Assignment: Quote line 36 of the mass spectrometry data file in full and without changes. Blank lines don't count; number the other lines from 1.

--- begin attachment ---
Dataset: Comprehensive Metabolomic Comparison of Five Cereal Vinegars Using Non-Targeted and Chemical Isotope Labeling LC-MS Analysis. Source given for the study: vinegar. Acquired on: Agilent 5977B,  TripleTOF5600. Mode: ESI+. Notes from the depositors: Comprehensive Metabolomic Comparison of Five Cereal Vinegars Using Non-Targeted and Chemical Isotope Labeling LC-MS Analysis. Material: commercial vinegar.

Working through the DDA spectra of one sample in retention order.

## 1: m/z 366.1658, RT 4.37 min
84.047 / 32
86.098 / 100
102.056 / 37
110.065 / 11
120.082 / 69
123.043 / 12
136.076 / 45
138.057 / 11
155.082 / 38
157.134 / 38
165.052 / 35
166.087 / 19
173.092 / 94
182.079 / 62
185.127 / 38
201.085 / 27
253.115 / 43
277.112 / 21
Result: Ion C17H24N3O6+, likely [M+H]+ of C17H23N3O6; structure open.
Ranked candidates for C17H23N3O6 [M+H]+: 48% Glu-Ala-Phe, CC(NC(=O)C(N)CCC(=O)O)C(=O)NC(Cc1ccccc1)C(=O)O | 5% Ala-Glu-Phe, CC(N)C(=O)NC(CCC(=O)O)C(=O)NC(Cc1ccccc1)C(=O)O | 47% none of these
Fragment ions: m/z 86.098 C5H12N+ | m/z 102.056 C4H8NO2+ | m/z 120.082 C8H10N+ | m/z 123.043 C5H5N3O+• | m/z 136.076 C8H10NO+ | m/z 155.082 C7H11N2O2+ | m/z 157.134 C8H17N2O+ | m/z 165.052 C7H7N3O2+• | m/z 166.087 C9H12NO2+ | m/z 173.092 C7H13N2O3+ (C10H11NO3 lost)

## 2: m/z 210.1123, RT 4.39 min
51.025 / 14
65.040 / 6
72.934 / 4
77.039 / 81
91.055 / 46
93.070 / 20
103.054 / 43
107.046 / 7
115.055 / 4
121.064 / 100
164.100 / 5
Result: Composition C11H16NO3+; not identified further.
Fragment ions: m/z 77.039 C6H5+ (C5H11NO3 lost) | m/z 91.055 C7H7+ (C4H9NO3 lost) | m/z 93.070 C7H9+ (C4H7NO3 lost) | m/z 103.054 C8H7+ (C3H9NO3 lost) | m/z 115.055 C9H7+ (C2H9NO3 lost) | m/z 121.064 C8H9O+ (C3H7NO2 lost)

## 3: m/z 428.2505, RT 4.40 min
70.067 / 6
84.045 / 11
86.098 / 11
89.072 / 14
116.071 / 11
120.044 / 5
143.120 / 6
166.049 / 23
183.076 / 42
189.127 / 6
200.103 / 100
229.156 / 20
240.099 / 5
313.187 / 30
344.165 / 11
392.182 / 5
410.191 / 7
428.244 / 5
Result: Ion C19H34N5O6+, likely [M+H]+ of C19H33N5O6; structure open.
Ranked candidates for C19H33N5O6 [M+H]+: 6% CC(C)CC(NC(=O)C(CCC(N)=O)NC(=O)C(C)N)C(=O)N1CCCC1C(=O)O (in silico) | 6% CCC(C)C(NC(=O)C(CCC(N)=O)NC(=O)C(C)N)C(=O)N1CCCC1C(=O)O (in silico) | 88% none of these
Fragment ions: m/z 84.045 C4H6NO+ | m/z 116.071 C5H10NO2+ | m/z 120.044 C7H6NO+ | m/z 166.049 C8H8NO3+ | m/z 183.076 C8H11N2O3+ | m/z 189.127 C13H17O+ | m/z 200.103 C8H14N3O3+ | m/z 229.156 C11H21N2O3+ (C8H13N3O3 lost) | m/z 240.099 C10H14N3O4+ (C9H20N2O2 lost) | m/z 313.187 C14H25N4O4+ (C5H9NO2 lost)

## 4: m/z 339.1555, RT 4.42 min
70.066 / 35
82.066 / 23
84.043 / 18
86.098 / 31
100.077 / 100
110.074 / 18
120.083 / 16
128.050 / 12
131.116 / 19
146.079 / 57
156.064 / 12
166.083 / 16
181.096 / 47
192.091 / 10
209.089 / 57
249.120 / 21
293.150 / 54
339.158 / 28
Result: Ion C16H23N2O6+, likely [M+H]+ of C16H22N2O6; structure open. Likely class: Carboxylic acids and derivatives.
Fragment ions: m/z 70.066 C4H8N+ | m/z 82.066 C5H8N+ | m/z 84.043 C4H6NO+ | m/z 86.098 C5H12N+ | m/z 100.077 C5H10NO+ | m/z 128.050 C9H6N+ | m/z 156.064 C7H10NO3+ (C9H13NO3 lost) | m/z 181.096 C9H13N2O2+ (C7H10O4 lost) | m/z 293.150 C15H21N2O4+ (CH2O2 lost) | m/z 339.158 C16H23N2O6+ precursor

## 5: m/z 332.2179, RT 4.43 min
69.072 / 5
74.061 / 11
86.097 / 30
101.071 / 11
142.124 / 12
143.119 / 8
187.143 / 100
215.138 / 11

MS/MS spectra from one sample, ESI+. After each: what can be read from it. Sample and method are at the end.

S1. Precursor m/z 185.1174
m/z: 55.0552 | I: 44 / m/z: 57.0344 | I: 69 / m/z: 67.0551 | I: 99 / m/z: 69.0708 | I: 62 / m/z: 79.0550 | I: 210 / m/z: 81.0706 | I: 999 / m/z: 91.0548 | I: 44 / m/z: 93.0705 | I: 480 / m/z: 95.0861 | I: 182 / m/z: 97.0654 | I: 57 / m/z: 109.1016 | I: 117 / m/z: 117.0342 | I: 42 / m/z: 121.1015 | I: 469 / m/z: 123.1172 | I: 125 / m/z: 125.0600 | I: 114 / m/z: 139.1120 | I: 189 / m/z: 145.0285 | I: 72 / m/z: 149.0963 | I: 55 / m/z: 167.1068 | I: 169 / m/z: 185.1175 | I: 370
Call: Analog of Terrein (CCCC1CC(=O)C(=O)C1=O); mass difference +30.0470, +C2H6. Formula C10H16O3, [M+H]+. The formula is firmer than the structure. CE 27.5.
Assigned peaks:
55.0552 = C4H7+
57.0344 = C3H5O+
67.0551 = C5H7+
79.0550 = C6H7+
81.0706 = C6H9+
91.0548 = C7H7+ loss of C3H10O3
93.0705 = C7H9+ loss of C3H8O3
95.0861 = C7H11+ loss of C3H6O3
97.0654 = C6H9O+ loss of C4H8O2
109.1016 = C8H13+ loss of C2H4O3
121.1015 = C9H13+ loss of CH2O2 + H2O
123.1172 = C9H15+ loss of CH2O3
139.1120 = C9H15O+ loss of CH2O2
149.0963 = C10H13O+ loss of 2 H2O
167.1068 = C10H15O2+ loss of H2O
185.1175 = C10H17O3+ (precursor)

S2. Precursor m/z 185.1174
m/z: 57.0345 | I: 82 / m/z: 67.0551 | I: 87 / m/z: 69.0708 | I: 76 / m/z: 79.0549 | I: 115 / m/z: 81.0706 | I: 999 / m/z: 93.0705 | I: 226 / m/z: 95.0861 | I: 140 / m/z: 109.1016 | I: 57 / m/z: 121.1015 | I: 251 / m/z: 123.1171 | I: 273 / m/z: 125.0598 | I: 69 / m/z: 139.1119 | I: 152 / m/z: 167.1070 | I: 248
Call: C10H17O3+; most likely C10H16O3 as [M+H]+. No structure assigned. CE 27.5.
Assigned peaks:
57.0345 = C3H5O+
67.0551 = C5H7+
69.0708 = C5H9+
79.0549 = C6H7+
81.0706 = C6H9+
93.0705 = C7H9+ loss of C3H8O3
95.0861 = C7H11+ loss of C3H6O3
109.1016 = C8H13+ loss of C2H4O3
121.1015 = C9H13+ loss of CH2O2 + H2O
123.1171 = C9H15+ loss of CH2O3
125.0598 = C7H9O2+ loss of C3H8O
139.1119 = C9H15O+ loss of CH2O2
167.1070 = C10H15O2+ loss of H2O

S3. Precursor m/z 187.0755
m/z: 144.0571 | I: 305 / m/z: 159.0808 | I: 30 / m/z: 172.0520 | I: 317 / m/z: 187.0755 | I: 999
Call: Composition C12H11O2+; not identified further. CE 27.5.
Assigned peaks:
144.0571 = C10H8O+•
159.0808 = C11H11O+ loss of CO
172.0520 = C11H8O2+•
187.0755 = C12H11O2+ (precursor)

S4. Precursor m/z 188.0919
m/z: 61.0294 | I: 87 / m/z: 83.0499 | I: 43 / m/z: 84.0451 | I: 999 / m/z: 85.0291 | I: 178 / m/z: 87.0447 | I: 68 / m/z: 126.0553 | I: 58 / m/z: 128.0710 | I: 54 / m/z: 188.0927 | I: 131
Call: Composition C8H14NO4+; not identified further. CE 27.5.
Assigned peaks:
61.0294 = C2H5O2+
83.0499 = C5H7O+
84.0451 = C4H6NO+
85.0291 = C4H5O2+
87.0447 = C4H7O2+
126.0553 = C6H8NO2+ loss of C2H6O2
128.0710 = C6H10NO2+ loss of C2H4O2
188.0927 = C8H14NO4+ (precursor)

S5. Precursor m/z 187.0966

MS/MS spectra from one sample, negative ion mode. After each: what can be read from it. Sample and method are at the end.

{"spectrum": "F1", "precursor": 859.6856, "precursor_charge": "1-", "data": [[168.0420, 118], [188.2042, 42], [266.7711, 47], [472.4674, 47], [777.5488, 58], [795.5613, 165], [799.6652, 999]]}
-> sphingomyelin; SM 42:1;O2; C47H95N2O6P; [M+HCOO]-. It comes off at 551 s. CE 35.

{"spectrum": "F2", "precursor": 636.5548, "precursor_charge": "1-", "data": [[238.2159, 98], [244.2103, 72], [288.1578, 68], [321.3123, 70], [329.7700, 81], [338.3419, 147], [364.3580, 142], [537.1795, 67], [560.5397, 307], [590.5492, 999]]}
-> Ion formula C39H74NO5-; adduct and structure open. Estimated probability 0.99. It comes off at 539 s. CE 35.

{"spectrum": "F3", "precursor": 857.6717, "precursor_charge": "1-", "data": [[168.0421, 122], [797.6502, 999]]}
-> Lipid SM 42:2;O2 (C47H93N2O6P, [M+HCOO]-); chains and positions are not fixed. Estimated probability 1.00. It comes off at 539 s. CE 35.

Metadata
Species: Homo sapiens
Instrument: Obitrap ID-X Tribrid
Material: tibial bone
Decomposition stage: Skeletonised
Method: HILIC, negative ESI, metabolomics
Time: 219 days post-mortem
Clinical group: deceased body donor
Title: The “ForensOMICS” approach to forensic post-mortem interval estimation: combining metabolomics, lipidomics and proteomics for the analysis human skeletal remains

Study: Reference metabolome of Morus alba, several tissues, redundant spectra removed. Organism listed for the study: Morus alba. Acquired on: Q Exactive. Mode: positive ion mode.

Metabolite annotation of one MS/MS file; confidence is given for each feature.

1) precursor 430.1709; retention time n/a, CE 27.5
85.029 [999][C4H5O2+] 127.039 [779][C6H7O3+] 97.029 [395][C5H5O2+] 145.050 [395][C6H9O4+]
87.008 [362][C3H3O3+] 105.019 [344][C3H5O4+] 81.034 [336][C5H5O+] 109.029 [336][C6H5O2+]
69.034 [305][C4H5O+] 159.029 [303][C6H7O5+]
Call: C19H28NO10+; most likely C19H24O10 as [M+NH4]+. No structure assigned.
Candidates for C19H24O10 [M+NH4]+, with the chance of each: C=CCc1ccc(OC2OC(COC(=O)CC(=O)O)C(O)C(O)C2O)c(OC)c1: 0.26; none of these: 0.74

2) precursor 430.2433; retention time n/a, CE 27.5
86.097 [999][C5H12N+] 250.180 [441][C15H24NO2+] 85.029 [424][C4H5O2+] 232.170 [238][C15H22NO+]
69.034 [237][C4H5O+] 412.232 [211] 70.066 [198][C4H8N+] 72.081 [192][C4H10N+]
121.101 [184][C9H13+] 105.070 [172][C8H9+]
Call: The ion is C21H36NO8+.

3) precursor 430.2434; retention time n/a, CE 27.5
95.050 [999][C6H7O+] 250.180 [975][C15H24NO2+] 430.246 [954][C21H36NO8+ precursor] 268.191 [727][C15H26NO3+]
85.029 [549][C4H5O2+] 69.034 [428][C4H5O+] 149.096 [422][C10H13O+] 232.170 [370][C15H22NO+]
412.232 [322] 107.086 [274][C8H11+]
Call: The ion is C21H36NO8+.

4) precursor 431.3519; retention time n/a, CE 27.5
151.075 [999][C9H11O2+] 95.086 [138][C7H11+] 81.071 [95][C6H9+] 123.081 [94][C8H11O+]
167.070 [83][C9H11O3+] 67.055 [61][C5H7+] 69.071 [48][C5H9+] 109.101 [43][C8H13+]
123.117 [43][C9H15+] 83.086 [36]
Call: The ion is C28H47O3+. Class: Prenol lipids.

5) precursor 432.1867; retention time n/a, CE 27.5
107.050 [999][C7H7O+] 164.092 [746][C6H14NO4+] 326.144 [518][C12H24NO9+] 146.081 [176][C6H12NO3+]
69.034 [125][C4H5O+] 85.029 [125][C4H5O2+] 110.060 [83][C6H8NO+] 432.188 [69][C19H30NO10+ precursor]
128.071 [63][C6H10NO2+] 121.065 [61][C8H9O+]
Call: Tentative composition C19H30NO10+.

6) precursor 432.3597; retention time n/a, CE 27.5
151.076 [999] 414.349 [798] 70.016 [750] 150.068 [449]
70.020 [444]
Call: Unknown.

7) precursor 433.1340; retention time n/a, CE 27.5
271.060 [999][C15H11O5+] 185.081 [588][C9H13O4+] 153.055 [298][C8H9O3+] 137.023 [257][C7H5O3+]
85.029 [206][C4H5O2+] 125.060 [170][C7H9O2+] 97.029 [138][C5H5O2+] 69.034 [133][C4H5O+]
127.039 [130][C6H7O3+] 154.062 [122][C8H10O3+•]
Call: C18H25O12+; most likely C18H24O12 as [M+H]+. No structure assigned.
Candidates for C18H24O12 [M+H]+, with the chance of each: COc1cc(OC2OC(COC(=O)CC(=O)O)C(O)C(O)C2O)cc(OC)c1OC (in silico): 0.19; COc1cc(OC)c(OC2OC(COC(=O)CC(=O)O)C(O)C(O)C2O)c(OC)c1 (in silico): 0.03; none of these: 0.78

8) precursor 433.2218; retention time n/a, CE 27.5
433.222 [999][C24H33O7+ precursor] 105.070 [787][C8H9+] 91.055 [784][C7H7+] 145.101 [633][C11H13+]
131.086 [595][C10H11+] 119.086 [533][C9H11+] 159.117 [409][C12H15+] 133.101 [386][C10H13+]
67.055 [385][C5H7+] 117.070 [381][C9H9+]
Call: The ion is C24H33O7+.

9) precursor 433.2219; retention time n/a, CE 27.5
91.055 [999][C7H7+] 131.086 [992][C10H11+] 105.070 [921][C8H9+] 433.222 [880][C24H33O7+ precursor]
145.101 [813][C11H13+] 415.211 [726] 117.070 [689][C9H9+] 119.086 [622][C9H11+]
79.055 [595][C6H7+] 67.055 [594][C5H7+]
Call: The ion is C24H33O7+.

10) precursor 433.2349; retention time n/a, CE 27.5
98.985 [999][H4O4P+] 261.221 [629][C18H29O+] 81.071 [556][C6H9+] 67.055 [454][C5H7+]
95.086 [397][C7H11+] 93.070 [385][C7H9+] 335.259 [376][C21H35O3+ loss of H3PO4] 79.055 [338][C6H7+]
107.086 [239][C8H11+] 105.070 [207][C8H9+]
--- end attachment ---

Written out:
164.100 / 5